“Is it wrong to kill your dog and eat it?” A group of high school students hear this question posed in a psychology class and they’re predictably grossed out by it. Who would do such a thing, they wonder? But why do they all agree this would be wrong? By what standard or authority are they making their judgment? How do they know this shouldn’t happen–or that other things should or should not happen?
The answers to questions about sin and morality rest on value and purpose. On how things were made, and why. Christians believe this world and everything in it–including every person who has ever lived–has been created by God. He is the maker, the designer of it all. He brought everything that exists into being and has called it good. And the Bible tells us he created persons–men and women–in his own image. That means God literally looked to himself as the blueprint for mankind!
The God of Christianity is not a random, impersonal force who created stuff willy-nilly, or a super powerful being who made us and then left us to fend for ourselves. He is a morally perfect and loving being with the capacity and desire to interact with those he has made. His very nature is love, and he bestows that love on his creation. The fact that he made us gives us inherent value. The fact that he loves us gives us purpose and worth. We are to steward his creation in a manner that reflects his character, employing the attributes he has given us.
Any destruction, demeaning, devaluing, or misappropriating of what God has made, is sin. As creator, God defines what is right and what is wrong. The “maker” makes the rules. God has intentions for how everything should function–including us. In the same way that 2 + 2 equals 4 and not 5, something either is, or is not in line with God’s moral nature. And because we are made in his image, we have a moral nature too, and a sense of whether certain things are morally wrong or right. No one needs to tell us that genocide is wrong; that we shouldn’t take what belongs to someone else; that destroying God’s creation is not right. We’re aware of this, even though our moral nature has been affected by sin and is imperfect.
Consequences for sin or wrongdoing are woven into the fabric of creation, too. That is part of God’s design. That is why the Bible says “the wages of sin is death.”1 Moral failings lead to separation or estrangement from God, ourselves, others and creation itself, leaving us in need of God’s rescue, forgiveness and grace.
“The law of the LORD is perfect,
refreshing the soul.
The statutes of the LORD are trustworthy,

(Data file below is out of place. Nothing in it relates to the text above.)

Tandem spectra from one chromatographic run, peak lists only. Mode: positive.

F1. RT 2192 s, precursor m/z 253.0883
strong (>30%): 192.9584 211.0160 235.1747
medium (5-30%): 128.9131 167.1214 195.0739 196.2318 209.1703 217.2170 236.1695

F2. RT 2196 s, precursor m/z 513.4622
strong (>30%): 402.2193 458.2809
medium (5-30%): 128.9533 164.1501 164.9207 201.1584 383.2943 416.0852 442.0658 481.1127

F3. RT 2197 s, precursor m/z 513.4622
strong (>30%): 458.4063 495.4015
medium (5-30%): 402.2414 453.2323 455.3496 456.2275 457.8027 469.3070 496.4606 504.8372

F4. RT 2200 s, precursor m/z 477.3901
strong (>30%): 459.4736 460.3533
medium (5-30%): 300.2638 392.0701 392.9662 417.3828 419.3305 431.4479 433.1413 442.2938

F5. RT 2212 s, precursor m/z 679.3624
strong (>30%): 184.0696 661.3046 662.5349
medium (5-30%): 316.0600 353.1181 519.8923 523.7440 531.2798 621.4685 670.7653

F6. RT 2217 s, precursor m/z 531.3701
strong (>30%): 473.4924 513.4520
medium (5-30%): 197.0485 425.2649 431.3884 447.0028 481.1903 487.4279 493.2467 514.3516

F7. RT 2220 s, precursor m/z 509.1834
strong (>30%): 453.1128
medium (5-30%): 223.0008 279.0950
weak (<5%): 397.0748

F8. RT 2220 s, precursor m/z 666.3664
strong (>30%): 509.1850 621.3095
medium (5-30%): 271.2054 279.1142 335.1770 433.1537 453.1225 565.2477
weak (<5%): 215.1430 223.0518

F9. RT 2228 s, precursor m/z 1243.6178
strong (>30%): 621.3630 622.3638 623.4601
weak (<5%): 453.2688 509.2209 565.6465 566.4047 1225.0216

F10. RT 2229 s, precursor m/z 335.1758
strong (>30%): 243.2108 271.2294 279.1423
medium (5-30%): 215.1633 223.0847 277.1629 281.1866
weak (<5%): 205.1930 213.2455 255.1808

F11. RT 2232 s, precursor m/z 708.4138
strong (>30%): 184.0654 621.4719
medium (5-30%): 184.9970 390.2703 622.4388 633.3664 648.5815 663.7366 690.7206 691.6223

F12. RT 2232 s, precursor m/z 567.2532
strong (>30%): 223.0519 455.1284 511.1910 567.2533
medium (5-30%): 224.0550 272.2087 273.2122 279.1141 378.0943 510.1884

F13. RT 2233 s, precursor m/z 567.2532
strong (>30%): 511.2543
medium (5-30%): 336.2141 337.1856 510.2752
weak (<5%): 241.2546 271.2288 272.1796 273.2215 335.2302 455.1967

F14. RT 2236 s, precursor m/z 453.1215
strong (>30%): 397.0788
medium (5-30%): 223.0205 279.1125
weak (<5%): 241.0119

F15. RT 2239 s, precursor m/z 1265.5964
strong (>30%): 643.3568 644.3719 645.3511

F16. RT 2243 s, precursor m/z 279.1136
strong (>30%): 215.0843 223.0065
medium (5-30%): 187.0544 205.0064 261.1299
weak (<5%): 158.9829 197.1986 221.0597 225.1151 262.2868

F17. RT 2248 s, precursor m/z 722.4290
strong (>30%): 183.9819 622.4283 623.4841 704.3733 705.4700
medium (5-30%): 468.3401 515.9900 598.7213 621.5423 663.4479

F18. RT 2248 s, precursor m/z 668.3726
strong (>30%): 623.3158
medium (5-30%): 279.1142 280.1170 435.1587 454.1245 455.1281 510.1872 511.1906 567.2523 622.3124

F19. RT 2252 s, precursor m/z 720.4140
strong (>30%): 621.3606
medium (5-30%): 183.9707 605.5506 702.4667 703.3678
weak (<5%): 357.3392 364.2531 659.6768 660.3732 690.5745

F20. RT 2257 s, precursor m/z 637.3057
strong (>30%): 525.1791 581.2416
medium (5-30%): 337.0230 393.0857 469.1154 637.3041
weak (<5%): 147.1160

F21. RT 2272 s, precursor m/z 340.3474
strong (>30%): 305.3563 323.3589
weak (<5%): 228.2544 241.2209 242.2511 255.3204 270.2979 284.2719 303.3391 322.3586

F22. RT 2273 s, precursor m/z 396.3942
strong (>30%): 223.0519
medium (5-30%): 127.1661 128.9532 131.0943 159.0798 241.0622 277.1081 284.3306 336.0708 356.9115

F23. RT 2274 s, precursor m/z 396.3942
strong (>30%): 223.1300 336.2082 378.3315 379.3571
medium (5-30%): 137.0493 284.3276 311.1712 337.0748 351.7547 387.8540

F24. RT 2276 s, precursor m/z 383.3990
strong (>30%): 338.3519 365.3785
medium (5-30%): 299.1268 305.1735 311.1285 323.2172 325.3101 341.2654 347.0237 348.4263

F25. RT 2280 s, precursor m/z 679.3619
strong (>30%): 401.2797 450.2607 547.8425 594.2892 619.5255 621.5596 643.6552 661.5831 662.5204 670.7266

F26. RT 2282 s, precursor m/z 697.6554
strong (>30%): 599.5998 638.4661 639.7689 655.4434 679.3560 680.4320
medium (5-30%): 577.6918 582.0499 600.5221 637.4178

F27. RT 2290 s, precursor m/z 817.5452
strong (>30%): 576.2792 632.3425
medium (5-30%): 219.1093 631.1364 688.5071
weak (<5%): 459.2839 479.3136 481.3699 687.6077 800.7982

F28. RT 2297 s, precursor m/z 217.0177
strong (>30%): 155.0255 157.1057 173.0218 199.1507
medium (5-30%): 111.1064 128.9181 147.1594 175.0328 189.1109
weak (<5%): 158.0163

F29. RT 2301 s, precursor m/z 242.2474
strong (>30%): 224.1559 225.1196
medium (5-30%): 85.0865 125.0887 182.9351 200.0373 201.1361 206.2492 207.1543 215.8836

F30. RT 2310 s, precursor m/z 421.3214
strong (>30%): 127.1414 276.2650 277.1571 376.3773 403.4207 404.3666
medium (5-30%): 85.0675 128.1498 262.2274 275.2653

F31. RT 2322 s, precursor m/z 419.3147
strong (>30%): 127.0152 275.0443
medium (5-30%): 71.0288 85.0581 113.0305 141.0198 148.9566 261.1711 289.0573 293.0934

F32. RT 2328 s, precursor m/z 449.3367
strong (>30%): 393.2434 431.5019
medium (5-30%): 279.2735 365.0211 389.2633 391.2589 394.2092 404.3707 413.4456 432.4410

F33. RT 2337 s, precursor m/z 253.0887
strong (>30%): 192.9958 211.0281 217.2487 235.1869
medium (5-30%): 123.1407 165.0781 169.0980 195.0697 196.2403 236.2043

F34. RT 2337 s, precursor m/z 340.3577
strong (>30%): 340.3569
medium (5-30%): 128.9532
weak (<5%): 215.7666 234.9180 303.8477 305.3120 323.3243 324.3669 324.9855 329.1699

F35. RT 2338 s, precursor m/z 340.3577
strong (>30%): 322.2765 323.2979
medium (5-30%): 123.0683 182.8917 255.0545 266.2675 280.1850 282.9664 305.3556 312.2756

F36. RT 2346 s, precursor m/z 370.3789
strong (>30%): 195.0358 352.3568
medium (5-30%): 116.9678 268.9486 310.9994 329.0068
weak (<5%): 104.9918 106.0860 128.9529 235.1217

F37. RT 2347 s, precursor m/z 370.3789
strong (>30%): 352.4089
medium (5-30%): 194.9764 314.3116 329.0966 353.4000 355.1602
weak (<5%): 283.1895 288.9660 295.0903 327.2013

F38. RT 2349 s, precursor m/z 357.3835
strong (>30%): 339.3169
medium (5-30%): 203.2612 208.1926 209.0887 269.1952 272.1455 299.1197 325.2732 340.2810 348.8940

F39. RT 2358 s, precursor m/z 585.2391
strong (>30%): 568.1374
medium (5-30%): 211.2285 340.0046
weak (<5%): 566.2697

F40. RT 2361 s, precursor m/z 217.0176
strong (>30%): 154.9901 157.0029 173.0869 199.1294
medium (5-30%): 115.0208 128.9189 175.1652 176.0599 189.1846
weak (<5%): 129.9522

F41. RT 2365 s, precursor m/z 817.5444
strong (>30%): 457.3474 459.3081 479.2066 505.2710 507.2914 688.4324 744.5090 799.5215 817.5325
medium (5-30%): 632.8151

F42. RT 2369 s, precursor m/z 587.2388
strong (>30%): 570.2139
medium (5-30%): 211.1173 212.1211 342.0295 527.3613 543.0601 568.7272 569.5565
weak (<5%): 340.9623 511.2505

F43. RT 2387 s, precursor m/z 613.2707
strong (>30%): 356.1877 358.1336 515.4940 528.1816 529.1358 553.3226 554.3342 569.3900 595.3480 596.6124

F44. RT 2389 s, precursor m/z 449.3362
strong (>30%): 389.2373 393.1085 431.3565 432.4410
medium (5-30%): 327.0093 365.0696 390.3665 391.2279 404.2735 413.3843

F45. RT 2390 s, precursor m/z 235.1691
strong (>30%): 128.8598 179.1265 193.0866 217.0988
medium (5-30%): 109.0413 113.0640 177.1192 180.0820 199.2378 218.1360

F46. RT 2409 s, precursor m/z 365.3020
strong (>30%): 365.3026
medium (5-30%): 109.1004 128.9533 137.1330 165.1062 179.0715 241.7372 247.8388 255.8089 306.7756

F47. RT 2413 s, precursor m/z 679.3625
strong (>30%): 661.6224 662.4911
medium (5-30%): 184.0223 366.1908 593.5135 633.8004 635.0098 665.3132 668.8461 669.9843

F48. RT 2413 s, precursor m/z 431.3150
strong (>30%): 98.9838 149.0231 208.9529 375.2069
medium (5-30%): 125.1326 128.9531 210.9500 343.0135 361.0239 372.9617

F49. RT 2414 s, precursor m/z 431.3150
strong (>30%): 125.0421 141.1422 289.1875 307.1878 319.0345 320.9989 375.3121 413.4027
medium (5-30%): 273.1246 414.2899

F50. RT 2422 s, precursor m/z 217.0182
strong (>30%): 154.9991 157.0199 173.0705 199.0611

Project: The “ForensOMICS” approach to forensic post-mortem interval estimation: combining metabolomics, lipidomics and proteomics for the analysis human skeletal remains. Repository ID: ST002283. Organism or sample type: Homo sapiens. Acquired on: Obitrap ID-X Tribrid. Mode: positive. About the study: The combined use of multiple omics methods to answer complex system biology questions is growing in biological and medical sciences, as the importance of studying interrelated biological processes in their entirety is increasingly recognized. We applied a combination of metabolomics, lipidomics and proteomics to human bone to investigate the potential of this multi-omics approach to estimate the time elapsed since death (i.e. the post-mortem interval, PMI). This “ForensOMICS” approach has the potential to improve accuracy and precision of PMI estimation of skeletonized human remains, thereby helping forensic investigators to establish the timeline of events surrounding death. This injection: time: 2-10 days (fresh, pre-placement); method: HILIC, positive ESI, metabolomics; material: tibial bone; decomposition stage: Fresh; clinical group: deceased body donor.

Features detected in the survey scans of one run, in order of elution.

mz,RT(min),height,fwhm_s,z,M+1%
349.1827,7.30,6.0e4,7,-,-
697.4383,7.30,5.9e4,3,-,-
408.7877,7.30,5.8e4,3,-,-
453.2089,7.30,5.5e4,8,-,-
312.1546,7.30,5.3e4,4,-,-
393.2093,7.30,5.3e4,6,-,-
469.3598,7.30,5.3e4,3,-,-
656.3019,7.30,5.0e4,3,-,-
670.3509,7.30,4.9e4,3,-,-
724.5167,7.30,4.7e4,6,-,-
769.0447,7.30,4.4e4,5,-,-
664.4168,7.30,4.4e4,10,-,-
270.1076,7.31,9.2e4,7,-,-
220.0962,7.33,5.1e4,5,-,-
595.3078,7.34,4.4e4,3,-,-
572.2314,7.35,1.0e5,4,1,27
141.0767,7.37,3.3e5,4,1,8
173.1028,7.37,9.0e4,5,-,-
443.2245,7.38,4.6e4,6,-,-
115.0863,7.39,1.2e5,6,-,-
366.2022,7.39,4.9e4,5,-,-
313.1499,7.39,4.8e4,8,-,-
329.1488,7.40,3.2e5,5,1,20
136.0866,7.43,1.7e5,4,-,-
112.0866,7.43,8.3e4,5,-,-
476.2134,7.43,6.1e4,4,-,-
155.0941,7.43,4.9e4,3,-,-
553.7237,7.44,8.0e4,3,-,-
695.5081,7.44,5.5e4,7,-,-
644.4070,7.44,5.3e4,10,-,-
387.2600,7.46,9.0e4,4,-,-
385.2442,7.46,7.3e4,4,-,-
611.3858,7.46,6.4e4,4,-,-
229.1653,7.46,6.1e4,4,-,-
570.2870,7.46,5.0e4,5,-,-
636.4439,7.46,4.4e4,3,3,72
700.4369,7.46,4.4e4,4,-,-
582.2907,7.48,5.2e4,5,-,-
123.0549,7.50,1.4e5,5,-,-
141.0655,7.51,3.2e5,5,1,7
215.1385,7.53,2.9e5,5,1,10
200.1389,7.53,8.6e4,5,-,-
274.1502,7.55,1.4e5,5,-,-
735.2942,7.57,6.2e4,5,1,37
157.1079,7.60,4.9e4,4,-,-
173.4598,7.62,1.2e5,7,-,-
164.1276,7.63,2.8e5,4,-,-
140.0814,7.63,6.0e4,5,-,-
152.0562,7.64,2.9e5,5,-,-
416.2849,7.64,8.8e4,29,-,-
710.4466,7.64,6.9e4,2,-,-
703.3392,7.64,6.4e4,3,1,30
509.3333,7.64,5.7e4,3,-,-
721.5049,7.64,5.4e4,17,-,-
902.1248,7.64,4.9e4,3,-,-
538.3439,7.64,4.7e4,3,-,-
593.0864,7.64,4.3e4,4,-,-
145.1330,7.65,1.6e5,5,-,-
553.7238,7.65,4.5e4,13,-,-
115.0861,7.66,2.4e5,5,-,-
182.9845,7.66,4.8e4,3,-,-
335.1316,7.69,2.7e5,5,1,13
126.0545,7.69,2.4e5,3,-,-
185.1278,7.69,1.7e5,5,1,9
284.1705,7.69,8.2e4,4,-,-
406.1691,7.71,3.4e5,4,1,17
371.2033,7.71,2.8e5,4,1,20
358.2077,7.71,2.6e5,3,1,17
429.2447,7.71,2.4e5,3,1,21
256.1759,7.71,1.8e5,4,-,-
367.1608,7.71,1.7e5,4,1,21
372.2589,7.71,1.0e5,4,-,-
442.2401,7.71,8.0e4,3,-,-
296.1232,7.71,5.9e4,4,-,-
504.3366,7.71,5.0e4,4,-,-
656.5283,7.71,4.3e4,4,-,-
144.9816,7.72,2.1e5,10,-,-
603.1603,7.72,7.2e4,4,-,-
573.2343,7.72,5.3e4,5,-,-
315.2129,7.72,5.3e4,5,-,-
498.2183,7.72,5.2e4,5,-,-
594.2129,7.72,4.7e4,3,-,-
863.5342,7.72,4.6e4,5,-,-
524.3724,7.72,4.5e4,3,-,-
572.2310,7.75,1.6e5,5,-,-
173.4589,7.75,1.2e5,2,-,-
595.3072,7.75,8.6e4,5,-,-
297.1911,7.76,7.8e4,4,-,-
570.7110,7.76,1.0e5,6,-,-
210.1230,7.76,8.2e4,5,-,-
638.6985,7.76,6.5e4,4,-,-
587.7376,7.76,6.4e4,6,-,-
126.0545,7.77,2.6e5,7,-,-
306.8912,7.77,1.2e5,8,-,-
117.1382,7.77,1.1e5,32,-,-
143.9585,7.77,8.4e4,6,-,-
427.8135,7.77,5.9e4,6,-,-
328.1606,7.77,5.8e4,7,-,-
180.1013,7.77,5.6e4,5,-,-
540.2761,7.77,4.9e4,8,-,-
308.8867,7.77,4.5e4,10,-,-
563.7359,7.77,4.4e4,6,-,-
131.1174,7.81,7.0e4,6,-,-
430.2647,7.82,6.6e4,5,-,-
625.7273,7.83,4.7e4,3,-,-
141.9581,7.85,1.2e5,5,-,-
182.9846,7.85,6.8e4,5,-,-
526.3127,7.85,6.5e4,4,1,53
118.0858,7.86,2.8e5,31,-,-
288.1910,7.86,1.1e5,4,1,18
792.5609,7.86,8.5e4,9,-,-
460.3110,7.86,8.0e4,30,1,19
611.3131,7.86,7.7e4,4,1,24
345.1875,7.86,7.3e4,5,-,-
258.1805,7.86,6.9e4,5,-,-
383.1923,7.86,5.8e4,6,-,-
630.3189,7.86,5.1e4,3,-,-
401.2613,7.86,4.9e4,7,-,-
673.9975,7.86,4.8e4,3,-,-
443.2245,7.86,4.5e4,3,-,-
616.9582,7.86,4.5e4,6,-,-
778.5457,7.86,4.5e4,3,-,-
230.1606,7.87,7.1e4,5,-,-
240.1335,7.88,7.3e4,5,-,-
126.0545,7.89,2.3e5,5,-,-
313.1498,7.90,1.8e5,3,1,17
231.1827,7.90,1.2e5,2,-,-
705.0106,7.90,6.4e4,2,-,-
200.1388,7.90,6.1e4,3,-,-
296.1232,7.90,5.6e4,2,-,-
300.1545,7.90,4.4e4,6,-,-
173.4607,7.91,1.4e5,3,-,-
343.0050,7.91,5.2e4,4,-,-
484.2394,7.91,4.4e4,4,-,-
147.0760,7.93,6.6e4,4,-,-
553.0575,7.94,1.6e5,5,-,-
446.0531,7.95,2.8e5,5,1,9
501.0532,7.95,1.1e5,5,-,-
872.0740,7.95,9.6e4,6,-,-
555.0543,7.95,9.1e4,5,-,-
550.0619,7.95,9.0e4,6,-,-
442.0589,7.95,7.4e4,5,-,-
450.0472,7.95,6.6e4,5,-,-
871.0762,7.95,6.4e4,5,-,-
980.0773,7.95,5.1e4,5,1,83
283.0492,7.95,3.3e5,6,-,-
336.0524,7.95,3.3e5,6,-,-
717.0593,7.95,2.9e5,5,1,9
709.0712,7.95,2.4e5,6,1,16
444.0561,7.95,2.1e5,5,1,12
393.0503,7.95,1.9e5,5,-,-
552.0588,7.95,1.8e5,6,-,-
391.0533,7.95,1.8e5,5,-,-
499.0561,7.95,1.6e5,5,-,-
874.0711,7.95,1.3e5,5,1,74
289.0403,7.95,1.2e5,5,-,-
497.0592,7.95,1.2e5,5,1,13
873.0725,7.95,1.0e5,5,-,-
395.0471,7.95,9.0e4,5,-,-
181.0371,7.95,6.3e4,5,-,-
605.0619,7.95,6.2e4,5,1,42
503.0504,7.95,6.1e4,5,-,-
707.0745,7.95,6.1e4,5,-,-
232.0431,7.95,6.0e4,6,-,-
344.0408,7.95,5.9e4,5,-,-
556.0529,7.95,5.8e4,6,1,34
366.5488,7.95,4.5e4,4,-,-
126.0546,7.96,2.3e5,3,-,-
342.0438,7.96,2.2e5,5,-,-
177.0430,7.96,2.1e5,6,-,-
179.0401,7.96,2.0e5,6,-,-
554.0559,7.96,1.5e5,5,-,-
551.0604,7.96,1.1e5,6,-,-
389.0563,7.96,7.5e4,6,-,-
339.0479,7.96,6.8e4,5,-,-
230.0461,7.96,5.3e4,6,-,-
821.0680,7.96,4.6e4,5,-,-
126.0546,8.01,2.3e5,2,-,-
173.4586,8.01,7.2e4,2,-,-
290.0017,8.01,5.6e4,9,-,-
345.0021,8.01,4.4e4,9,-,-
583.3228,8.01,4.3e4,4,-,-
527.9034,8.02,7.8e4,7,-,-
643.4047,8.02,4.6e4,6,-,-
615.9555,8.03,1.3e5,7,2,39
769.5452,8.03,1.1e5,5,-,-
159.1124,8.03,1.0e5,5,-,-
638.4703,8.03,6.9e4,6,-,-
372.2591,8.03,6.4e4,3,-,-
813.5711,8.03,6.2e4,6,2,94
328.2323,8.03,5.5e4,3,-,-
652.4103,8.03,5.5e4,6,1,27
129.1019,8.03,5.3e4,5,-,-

making wise the simple.
The precepts of the LORD are right,
giving joy to the heart.
The commands of the LORD are radiant,
giving light to the eyes.
The fear of the LORD is pure, enduring forever.
The decrees of the LORD are firm,
and all of them are righteous.”
1 John 1:8-10 “If we claim to be without sin, we deceive ourselves and the truth is not in us. If we confess our sins, he is faithful and just and will forgive us our sins and purify us from all unrighteousness. If we claim we have not sinned, we make him out to be a liar and his word is not in us.”
Video Segment: (4:46 – 5:46) “When it comes to morality, why do we believe strongly that certain things are just wrong like cannibalism, rape, eating your dog – while others are right, like generosity, patience, and kindness? Interestingly, the idea of a universal moral code really only makes sense if a higher authority outside ourselves is the source of it. We are otherwise left with “opinions” that change based on the humans, cultures, and societies that come up with them. Christianity claims God is the standard, and that he gives the moral law for what is good. If the Bible isn’t true and there isn’t a God who made us in His image and told us to love our neighbors as ourselves, we have no basis for saying racism is wrong. We have no basis for saying babies shouldn’t be left outside to die. Because if there’s no God, these things are just our preferences and opinions. Humans aren’t the best candidates for determining what is right or wrong – but a never-changing, morally perfect, all-knowing, and loving God is.”
“Sin is a fundamental relationship; it is not wrong doing, it is wrong being, deliberate and emphatic independence of God.” ~ Oswald Chambers